Can I submit several samples and decide later which one(s) to use?

Samples submitted for Deep Sequencing are entered directly into that workflow. If you remove a sample from the Deep Sequencing queue you will be billed for the QC and a processing fee, since the QC cost will no longer be covered by the run cost. If you are unsure of the quality of your samples, you can submit them to the Fragment Analyzer service first.

Where is the Fragment Analyzer data for my sample? Am I billed for that? Will you send me the QC results for my sequencing sample?

The Fragment Analyzer trace is part of the initial QC done by the core lab before your sample is put on one of the next-gen sequencers. If you request it, we will send a copy to you for your information and as part of your data set.
If there is a problem with your sample which might affect it's performance, we will contact you before running and you have the opportunity to adjust the sample (concentrate it, further size-select, etc). A quick response (within 48 hours please) to this is important to keep your sample moving through the queue. If we do not hear back from you, the Core will make a judgement call on moving forward with the analysis.
You are not billed for the Fragment Analyzer analysis, which is part of sample QC. However, if a user submits samples in order to get Fragment Analyzer info before moving forward, or to assist in the selection of libraries to have sequenced vs withdrawn, and then removes sample(s) from the Deep Sequencing queue: we will invoice for the Fragment Analyzer run(s), as these use reagents and resources. You will be billed to cover the QC costs and a processing fee. If you need to see how your library looks when finished, or better yet during stages of construction, we strongly recommend using the MBCL service.
If you want to have samples run on the Fragment Analyzer for any reason, the MBCL offers a very economical service for RNA and DNA/genomic samples (http://www.umassmed.edu/nemo/mbcl/fragment-analyzer-service/).

Why do HiSeq4000 run types cost more than the runs on the HS2000 and MiSeq?

The reagents cost more, the flowcells cost more, and overall they cost more to operate. On the other hand if you build a good library, you'll get a lot more data! The price PER BASE is actually cheaper. As with the other instruments the number of good reads is determined by the length of the library (length is figured into how many clusters can be seeded), how tightly the library is sized, and the content and quality of the library.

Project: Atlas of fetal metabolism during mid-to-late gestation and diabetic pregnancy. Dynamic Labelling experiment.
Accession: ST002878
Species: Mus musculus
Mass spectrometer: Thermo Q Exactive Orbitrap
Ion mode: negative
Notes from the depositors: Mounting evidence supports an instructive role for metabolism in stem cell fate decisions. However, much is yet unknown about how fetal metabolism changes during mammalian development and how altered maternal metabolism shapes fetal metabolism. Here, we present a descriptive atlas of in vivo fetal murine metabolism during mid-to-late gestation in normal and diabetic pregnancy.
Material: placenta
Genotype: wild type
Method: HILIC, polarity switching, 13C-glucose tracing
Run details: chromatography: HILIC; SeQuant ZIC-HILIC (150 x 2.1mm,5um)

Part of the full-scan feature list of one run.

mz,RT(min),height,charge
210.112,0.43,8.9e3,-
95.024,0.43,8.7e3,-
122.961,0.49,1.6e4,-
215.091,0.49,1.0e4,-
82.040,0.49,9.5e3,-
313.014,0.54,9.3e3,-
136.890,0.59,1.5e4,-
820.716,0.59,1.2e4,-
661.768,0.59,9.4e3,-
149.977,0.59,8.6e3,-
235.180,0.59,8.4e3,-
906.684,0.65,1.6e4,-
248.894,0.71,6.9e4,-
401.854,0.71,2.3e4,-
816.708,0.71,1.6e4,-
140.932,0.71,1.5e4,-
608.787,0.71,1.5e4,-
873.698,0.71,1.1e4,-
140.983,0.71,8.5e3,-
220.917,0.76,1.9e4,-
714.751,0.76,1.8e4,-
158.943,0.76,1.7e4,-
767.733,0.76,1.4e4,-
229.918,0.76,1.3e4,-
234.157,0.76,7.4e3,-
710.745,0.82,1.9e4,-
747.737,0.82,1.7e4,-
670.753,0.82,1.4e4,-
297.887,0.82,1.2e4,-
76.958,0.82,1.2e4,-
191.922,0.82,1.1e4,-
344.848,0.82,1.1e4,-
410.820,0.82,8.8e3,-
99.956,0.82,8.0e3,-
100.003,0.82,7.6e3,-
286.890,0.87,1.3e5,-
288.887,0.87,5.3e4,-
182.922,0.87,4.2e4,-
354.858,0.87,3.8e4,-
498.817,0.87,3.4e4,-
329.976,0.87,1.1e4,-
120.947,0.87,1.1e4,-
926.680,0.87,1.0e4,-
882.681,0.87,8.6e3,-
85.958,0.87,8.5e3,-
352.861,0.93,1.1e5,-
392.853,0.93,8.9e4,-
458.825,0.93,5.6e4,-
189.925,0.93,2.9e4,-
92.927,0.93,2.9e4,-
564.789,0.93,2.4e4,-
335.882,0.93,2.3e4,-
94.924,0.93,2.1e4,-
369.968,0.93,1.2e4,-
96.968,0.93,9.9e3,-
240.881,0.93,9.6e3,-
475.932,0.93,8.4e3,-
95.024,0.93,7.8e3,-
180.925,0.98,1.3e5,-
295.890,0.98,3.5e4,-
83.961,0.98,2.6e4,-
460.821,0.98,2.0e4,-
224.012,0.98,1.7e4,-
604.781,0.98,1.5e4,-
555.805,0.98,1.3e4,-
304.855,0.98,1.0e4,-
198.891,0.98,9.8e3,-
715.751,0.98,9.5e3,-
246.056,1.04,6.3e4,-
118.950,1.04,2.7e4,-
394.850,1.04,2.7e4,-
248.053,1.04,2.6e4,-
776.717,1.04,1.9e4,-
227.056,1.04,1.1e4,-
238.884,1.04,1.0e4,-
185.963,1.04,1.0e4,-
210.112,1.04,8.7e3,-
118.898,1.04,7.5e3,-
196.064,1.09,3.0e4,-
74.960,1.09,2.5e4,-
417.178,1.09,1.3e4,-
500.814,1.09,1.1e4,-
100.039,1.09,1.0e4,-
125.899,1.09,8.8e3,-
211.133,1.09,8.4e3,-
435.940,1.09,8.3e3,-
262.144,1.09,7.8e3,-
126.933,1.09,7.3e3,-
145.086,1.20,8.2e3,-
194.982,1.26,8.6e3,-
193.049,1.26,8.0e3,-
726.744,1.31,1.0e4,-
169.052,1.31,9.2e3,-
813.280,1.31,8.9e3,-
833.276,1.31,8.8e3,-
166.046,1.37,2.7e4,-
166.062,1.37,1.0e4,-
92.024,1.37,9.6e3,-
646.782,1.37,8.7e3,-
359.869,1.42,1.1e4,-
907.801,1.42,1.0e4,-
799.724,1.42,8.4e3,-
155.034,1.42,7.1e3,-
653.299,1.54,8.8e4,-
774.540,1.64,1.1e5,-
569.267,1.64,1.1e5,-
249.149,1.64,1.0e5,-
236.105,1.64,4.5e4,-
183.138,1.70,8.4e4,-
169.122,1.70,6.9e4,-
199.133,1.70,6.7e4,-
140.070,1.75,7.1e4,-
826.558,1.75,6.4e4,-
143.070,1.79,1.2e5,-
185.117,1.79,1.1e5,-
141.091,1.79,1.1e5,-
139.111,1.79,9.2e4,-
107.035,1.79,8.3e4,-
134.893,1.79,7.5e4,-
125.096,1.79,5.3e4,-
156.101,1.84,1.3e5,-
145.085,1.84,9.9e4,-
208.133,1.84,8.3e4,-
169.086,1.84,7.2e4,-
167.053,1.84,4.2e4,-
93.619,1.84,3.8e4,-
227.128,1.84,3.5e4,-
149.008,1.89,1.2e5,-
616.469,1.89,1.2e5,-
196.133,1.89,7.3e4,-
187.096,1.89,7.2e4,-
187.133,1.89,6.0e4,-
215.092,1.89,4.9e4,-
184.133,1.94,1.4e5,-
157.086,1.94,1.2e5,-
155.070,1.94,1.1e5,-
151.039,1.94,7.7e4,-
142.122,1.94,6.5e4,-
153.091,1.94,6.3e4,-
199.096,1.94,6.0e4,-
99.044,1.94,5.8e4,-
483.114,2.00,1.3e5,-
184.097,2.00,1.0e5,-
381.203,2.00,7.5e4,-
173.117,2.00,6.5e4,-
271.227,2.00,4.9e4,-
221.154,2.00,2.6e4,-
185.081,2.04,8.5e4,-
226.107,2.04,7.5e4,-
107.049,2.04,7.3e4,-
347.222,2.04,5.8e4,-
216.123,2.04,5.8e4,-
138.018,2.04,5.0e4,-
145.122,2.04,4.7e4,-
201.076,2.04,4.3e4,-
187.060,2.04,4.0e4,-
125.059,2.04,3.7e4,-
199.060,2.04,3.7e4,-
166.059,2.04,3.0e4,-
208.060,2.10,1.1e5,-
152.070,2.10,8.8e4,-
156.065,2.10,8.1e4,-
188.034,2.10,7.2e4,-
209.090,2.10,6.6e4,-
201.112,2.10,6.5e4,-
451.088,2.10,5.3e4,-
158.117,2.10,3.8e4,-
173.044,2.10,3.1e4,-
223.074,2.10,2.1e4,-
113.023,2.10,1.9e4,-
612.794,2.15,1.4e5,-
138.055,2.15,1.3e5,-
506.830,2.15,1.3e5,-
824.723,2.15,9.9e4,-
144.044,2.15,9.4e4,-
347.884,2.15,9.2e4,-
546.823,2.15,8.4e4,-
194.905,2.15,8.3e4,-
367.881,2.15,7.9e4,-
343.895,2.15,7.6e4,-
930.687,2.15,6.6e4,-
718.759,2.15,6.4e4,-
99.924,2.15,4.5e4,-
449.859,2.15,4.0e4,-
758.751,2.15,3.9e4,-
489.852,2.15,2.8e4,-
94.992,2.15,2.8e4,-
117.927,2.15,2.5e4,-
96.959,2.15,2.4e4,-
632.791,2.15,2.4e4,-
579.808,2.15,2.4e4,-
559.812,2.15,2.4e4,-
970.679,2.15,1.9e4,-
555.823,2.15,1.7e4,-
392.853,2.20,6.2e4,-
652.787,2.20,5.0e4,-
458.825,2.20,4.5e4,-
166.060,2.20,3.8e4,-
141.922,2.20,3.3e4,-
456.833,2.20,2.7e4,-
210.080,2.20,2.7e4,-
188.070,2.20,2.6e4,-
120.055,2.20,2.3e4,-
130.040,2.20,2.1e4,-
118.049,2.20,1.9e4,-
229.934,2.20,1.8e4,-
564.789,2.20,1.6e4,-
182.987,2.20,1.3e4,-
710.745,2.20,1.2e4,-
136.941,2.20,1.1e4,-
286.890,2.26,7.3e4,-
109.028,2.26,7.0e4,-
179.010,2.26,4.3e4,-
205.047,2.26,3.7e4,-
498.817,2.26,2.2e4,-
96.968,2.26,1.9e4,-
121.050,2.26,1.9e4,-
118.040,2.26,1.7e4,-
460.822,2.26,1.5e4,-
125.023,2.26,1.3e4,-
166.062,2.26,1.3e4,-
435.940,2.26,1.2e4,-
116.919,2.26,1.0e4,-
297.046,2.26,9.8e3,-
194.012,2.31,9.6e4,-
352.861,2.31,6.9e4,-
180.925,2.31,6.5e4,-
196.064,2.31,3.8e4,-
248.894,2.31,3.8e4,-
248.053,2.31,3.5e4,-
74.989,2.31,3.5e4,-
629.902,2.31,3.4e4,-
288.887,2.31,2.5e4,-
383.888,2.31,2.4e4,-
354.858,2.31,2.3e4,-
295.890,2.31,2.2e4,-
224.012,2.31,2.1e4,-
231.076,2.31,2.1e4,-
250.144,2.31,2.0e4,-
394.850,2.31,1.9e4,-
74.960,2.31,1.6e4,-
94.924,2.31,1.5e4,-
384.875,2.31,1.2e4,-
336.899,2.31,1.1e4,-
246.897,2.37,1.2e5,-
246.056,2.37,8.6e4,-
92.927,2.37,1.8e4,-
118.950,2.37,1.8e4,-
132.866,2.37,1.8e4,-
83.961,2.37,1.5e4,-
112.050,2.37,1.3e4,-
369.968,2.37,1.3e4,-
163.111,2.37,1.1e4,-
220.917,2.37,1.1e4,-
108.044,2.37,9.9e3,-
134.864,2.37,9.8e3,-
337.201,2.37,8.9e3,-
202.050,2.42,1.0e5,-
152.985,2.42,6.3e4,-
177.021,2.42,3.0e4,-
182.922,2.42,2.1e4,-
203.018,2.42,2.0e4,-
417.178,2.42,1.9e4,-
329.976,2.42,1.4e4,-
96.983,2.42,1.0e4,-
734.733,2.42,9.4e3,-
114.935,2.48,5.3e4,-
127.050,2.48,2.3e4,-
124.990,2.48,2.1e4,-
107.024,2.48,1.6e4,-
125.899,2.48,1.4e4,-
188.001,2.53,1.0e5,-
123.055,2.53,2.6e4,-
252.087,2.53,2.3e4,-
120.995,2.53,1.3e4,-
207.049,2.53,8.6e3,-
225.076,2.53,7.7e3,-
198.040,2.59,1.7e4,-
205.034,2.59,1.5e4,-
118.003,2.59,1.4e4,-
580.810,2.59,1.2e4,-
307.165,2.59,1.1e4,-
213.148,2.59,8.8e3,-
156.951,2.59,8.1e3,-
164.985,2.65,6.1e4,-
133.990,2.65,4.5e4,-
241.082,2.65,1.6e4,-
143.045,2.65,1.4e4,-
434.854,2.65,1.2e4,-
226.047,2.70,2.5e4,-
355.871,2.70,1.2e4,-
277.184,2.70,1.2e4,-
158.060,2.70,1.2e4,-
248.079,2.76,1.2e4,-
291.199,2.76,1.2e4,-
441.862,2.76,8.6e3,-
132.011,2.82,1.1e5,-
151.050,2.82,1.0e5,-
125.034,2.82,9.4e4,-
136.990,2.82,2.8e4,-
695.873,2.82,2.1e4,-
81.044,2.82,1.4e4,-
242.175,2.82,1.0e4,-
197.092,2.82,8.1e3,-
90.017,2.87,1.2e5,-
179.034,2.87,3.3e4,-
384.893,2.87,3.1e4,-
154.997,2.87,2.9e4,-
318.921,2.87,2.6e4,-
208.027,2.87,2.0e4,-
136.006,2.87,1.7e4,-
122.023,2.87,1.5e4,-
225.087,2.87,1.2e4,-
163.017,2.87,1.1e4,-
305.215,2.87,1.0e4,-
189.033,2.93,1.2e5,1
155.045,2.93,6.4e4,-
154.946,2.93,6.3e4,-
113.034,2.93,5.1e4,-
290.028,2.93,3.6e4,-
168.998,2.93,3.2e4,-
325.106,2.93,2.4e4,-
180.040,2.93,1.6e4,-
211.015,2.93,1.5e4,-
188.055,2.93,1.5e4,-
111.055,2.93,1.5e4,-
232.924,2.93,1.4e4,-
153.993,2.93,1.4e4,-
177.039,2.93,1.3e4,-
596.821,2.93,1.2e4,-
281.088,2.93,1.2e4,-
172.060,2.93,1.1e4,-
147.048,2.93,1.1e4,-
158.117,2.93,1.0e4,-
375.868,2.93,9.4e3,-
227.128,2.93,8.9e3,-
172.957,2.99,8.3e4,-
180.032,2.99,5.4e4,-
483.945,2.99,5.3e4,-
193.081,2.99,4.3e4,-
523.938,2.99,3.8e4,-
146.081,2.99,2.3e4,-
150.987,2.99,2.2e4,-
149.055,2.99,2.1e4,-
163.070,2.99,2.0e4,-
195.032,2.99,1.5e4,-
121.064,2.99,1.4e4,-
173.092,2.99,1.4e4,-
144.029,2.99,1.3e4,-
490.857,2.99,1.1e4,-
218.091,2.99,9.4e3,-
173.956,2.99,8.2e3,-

What are the prices for the various types of runs/analyses available?

Pricing for UMass investigators can be obtained by sending an email to DeepSequencingCoreLabs@umassmed.edu and asking for a price list. Investigators at other institutions should contact us for pricing as there are different schedules set by the administration for outside users.
WHY AREN'T THE PRICES ON THE WEBSITE? These web pages are viewable outside UMassMed and our agreements with vendors for discounted reagents etc (which we pass on to our users) prevent us from publishing those prices outside our group

What happens to my sample once I submit it?

The first part of the queue includes sample submission, login, and initial QC.
When you submit a sample, it is with the understanding that you are ready to go and have done your validation sequencing and workup. Submitting several samples "just to see how they look" is not good practice. You may send them to the Fragment Analyzer service or any other QC you choose ahead of submission. The initial QC is usually a Fragment Analyzer trace, possibly with a Q-PCR or Qubit assay depending on the platform and type of sample you submitted. This procedure usually takes 1-2 BUSINESS days. Once the sample passes QC to our satisfaction, we move to the next step. If it does not pass, you will receive a note with a copy of the trace data. You can then work with us to further process the sample or you can ask for it to be run as-is but without any assurance of quality or output.
The next part of the queue is the time from QC-pass to the start of sequencing.
The wait depends on several factors, including instrument availability, reagent status (if backordered), but most critical is the number of other samples waiting for the same type of run. If you turned in 1 single read 100 sample you might wait longer since we don't get as many of those. Conversely, if you turn in some PE50 samples, you might wait while all the other PE50's ahead of you are run. Samples are run on a first-in first-on basis. Lots of samples ahead of you means a longer wait time. There are 8 lanes on an Illumina HiSeq flow cell. If you are waiting for the HiSeqs, please note that we need 7 samples to start up a run (lane 8 is a requisite control).